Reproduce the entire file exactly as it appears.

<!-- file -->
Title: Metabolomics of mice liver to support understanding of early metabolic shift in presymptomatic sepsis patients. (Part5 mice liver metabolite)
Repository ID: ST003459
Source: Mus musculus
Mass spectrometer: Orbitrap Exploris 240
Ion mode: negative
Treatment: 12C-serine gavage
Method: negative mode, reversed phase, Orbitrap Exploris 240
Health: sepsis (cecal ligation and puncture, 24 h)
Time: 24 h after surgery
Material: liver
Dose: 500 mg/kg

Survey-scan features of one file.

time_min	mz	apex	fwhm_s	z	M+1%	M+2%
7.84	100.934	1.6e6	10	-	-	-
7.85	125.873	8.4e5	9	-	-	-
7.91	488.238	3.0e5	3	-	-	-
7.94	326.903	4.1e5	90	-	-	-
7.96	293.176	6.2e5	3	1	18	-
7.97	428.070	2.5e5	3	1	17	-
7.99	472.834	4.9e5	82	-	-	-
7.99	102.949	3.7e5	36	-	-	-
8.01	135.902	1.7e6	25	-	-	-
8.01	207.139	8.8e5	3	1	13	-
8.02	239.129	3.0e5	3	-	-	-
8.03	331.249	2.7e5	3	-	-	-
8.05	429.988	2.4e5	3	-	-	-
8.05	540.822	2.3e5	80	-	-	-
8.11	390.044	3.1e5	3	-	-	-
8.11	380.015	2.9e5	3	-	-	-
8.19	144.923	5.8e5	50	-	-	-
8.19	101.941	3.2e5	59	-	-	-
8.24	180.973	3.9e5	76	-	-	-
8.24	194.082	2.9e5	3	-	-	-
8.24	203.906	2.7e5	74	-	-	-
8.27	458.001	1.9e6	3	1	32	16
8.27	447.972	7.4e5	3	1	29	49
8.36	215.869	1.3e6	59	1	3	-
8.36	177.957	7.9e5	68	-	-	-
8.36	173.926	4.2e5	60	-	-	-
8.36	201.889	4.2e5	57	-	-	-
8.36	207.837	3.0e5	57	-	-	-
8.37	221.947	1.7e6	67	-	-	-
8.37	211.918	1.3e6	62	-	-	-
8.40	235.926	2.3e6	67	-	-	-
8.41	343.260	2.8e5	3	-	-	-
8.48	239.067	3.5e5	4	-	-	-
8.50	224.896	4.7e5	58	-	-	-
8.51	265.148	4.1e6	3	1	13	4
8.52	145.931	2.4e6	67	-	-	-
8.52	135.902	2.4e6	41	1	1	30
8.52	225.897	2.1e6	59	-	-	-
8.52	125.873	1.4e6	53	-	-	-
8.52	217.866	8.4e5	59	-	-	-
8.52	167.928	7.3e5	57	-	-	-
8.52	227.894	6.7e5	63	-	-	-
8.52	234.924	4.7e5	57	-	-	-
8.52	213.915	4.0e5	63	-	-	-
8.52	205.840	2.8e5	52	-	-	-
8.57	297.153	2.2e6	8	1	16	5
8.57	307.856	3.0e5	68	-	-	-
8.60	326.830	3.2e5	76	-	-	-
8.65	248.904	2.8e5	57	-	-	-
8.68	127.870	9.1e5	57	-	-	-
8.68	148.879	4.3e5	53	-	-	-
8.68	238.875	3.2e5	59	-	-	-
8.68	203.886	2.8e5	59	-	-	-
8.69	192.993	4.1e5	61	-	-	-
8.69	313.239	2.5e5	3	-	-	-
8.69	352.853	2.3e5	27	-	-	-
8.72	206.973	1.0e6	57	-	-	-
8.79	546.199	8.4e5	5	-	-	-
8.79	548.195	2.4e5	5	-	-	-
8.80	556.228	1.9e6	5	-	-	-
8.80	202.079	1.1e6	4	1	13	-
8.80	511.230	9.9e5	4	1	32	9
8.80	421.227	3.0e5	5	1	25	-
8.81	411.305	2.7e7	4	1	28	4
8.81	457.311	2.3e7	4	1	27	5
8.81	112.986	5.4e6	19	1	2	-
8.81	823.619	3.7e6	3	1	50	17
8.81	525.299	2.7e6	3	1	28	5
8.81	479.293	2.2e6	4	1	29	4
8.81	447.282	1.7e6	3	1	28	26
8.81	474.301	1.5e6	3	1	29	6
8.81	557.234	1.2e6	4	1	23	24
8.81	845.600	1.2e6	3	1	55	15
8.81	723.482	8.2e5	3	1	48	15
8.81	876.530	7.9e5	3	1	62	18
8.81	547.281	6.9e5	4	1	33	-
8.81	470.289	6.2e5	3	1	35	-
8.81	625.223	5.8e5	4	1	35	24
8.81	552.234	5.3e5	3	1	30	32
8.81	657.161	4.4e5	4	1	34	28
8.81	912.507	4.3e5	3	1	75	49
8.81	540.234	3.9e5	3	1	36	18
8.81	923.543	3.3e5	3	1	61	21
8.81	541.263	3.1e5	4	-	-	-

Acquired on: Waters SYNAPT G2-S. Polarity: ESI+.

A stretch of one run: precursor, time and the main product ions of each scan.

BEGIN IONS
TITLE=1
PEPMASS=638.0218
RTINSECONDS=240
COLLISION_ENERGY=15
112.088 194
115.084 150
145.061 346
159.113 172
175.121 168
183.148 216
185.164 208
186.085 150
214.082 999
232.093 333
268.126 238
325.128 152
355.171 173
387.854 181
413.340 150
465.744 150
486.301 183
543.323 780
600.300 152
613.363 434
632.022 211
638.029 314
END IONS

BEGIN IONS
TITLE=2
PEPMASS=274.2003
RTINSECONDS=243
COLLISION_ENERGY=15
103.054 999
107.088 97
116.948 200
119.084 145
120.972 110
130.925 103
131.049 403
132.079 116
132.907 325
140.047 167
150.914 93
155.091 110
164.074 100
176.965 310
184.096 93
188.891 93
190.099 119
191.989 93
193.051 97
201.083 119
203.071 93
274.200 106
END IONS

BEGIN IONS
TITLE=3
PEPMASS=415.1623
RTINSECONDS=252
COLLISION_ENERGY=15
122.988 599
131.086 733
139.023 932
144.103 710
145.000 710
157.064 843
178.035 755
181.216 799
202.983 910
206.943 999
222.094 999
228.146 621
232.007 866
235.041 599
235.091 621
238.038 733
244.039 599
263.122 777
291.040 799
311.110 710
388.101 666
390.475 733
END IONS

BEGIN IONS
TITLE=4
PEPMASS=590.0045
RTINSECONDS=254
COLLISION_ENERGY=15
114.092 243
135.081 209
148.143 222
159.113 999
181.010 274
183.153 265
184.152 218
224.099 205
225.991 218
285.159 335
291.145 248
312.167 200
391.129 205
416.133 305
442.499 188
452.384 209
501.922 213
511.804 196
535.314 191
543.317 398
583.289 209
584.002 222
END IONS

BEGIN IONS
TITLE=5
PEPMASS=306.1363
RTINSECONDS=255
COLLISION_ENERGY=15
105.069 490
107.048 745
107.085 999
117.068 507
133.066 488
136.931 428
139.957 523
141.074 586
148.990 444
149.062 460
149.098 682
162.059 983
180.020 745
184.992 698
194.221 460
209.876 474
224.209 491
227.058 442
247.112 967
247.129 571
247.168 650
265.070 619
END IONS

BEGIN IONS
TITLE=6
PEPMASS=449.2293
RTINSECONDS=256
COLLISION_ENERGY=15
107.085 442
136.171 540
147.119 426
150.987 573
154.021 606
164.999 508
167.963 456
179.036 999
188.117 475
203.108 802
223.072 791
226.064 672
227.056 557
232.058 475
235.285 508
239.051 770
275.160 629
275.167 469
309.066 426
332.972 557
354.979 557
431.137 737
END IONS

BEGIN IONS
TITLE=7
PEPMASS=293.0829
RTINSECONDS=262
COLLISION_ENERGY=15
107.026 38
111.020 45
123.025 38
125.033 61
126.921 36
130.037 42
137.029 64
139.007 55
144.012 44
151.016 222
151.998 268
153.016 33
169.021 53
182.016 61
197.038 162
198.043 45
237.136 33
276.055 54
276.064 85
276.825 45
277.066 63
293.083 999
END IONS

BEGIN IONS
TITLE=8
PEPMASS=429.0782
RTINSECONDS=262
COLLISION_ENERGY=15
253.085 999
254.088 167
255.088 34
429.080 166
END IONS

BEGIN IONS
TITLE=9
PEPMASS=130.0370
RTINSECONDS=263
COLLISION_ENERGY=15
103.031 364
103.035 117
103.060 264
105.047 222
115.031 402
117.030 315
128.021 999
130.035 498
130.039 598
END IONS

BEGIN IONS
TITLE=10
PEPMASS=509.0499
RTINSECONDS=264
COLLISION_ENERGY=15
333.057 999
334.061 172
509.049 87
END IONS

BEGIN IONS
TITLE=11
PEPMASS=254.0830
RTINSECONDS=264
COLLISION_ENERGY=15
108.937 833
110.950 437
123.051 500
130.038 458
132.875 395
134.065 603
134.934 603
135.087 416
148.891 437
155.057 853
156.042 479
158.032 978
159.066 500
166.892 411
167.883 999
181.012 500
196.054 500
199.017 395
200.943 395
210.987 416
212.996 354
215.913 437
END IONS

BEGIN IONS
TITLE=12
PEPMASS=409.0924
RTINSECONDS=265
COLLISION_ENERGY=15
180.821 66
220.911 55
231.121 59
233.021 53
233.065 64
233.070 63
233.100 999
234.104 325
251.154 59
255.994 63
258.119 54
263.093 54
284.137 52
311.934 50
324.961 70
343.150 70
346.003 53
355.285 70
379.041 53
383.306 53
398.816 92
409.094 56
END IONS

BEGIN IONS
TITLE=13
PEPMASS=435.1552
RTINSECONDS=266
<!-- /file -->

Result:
Title: Metabolomics of mice liver to support understanding of early metabolic shift in presymptomatic sepsis patients. (Part5 mice liver metabolite)
Repository ID: ST003459
Source: Mus musculus
Mass spectrometer: Orbitrap Exploris 240
Ion mode: negative
Treatment: 12C-serine gavage
Method: negative mode, reversed phase, Orbitrap Exploris 240
Health: sepsis (cecal ligation and puncture, 24 h)
Time: 24 h after surgery
Material: liver
Dose: 500 mg/kg

Survey-scan features of one file.

time_min	mz	apex	fwhm_s	z	M+1%	M+2%
7.84	100.934	1.6e6	10	-	-	-
7.85	125.873	8.4e5	9	-	-	-
7.91	488.238	3.0e5	3	-	-	-
7.94	326.903	4.1e5	90	-	-	-
7.96	293.176	6.2e5	3	1	18	-
7.97	428.070	2.5e5	3	1	17	-
7.99	472.834	4.9e5	82	-	-	-
7.99	102.949	3.7e5	36	-	-	-
8.01	135.902	1.7e6	25	-	-	-
8.01	207.139	8.8e5	3	1	13	-
8.02	239.129	3.0e5	3	-	-	-
8.03	331.249	2.7e5	3	-	-	-
8.05	429.988	2.4e5	3	-	-	-
8.05	540.822	2.3e5	80	-	-	-
8.11	390.044	3.1e5	3	-	-	-
8.11	380.015	2.9e5	3	-	-	-
8.19	144.923	5.8e5	50	-	-	-
8.19	101.941	3.2e5	59	-	-	-
8.24	180.973	3.9e5	76	-	-	-
8.24	194.082	2.9e5	3	-	-	-
8.24	203.906	2.7e5	74	-	-	-
8.27	458.001	1.9e6	3	1	32	16
8.27	447.972	7.4e5	3	1	29	49
8.36	215.869	1.3e6	59	1	3	-
8.36	177.957	7.9e5	68	-	-	-
8.36	173.926	4.2e5	60	-	-	-
8.36	201.889	4.2e5	57	-	-	-
8.36	207.837	3.0e5	57	-	-	-
8.37	221.947	1.7e6	67	-	-	-
8.37	211.918	1.3e6	62	-	-	-
8.40	235.926	2.3e6	67	-	-	-
8.41	343.260	2.8e5	3	-	-	-
8.48	239.067	3.5e5	4	-	-	-
8.50	224.896	4.7e5	58	-	-	-
8.51	265.148	4.1e6	3	1	13	4
8.52	145.931	2.4e6	67	-	-	-
8.52	135.902	2.4e6	41	1	1	30
8.52	225.897	2.1e6	59	-	-	-
8.52	125.873	1.4e6	53	-	-	-
8.52	217.866	8.4e5	59	-	-	-
8.52	167.928	7.3e5	57	-	-	-
8.52	227.894	6.7e5	63	-	-	-
8.52	234.924	4.7e5	57	-	-	-
8.52	213.915	4.0e5	63	-	-	-
8.52	205.840	2.8e5	52	-	-	-
8.57	297.153	2.2e6	8	1	16	5
8.57	307.856	3.0e5	68	-	-	-
8.60	326.830	3.2e5	76	-	-	-
8.65	248.904	2.8e5	57	-	-	-
8.68	127.870	9.1e5	57	-	-	-
8.68	148.879	4.3e5	53	-	-	-
8.68	238.875	3.2e5	59	-	-	-
8.68	203.886	2.8e5	59	-	-	-
8.69	192.993	4.1e5	61	-	-	-
8.69	313.239	2.5e5	3	-	-	-
8.69	352.853	2.3e5	27	-	-	-
8.72	206.973	1.0e6	57	-	-	-
8.79	546.199	8.4e5	5	-	-	-
8.79	548.195	2.4e5	5	-	-	-
8.80	556.228	1.9e6	5	-	-	-
8.80	202.079	1.1e6	4	1	13	-
8.80	511.230	9.9e5	4	1	32	9
8.80	421.227	3.0e5	5	1	25	-
8.81	411.305	2.7e7	4	1	28	4
8.81	457.311	2.3e7	4	1	27	5
8.81	112.986	5.4e6	19	1	2	-
8.81	823.619	3.7e6	3	1	50	17
8.81	525.299	2.7e6	3	1	28	5
8.81	479.293	2.2e6	4	1	29	4
8.81	447.282	1.7e6	3	1	28	26
8.81	474.301	1.5e6	3	1	29	6
8.81	557.234	1.2e6	4	1	23	24
8.81	845.600	1.2e6	3	1	55	15
8.81	723.482	8.2e5	3	1	48	15
8.81	876.530	7.9e5	3	1	62	18
8.81	547.281	6.9e5	4	1	33	-
8.81	470.289	6.2e5	3	1	35	-
8.81	625.223	5.8e5	4	1	35	24
8.81	552.234	5.3e5	3	1	30	32
8.81	657.161	4.4e5	4	1	34	28
8.81	912.507	4.3e5	3	1	75	49
8.81	540.234	3.9e5	3	1	36	18
8.81	923.543	3.3e5	3	1	61	21
8.81	541.263	3.1e5	4	-	-	-

Acquired on: Waters SYNAPT G2-S. Polarity: ESI+.

A stretch of one run: precursor, time and the main product ions of each scan.

BEGIN IONS
TITLE=1
PEPMASS=638.0218
RTINSECONDS=240
COLLISION_ENERGY=15
112.088 194
115.084 150
145.061 346
159.113 172
175.121 168
183.148 216
185.164 208
186.085 150
214.082 999
232.093 333
268.126 238
325.128 152
355.171 173
387.854 181
413.340 150
465.744 150
486.301 183
543.323 780
600.300 152
613.363 434
632.022 211
638.029 314
END IONS

BEGIN IONS
TITLE=2
PEPMASS=274.2003
RTINSECONDS=243
COLLISION_ENERGY=15
103.054 999
107.088 97
116.948 200
119.084 145
120.972 110
130.925 103
131.049 403
132.079 116
132.907 325
140.047 167
150.914 93
155.091 110
164.074 100
176.965 310
184.096 93
188.891 93
190.099 119
191.989 93
193.051 97
201.083 119
203.071 93
274.200 106
END IONS

BEGIN IONS
TITLE=3
PEPMASS=415.1623
RTINSECONDS=252
COLLISION_ENERGY=15
122.988 599
131.086 733
139.023 932
144.103 710
145.000 710
157.064 843
178.035 755
181.216 799
202.983 910
206.943 999
222.094 999
228.146 621
232.007 866
235.041 599
235.091 621
238.038 733
244.039 599
263.122 777
291.040 799
311.110 710
388.101 666
390.475 733
END IONS

BEGIN IONS
TITLE=4
PEPMASS=590.0045
RTINSECONDS=254
COLLISION_ENERGY=15
114.092 243
135.081 209
148.143 222
159.113 999
181.010 274
183.153 265
184.152 218
224.099 205
225.991 218
285.159 335
291.145 248
312.167 200
391.129 205
416.133 305
442.499 188
452.384 209
501.922 213
511.804 196
535.314 191
543.317 398
583.289 209
584.002 222
END IONS

BEGIN IONS
TITLE=5
PEPMASS=306.1363
RTINSECONDS=255
COLLISION_ENERGY=15
105.069 490
107.048 745
107.085 999
117.068 507
133.066 488
136.931 428
139.957 523
141.074 586
148.990 444
149.062 460
149.098 682
162.059 983
180.020 745
184.992 698
194.221 460
209.876 474
224.209 491
227.058 442
247.112 967
247.129 571
247.168 650
265.070 619
END IONS

BEGIN IONS
TITLE=6
PEPMASS=449.2293
RTINSECONDS=256
COLLISION_ENERGY=15
107.085 442
136.171 540
147.119 426
150.987 573
154.021 606
164.999 508
167.963 456
179.036 999
188.117 475
203.108 802
223.072 791
226.064 672
227.056 557
232.058 475
235.285 508
239.051 770
275.160 629
275.167 469
309.066 426
332.972 557
354.979 557
431.137 737
END IONS

BEGIN IONS
TITLE=7
PEPMASS=293.0829
RTINSECONDS=262
COLLISION_ENERGY=15
107.026 38
111.020 45
123.025 38
125.033 61
126.921 36
130.037 42
137.029 64
139.007 55
144.012 44
151.016 222
151.998 268
153.016 33
169.021 53
182.016 61
197.038 162
198.043 45
237.136 33
276.055 54
276.064 85
276.825 45
277.066 63
293.083 999
END IONS

BEGIN IONS
TITLE=8
PEPMASS=429.0782
RTINSECONDS=262
COLLISION_ENERGY=15
253.085 999
254.088 167
255.088 34
429.080 166
END IONS

BEGIN IONS
TITLE=9
PEPMASS=130.0370
RTINSECONDS=263
COLLISION_ENERGY=15
103.031 364
103.035 117
103.060 264
105.047 222
115.031 402
117.030 315
128.021 999
130.035 498
130.039 598
END IONS

BEGIN IONS
TITLE=10
PEPMASS=509.0499
RTINSECONDS=264
COLLISION_ENERGY=15
333.057 999
334.061 172
509.049 87
END IONS

BEGIN IONS
TITLE=11
PEPMASS=254.0830
RTINSECONDS=264
COLLISION_ENERGY=15
108.937 833
110.950 437
123.051 500
130.038 458
132.875 395
134.065 603
134.934 603
135.087 416
148.891 437
155.057 853
156.042 479
158.032 978
159.066 500
166.892 411
167.883 999
181.012 500
196.054 500
199.017 395
200.943 395
210.987 416
212.996 354
215.913 437
END IONS

BEGIN IONS
TITLE=12
PEPMASS=409.0924
RTINSECONDS=265
COLLISION_ENERGY=15
180.821 66
220.911 55
231.121 59
233.021 53
233.065 64
233.070 63
233.100 999
234.104 325
251.154 59
255.994 63
258.119 54
263.093 54
284.137 52
311.934 50
324.961 70
343.150 70
346.003 53
355.285 70
379.041 53
383.306 53
398.816 92
409.094 56
END IONS

BEGIN IONS
TITLE=13
PEPMASS=435.1552
RTINSECONDS=266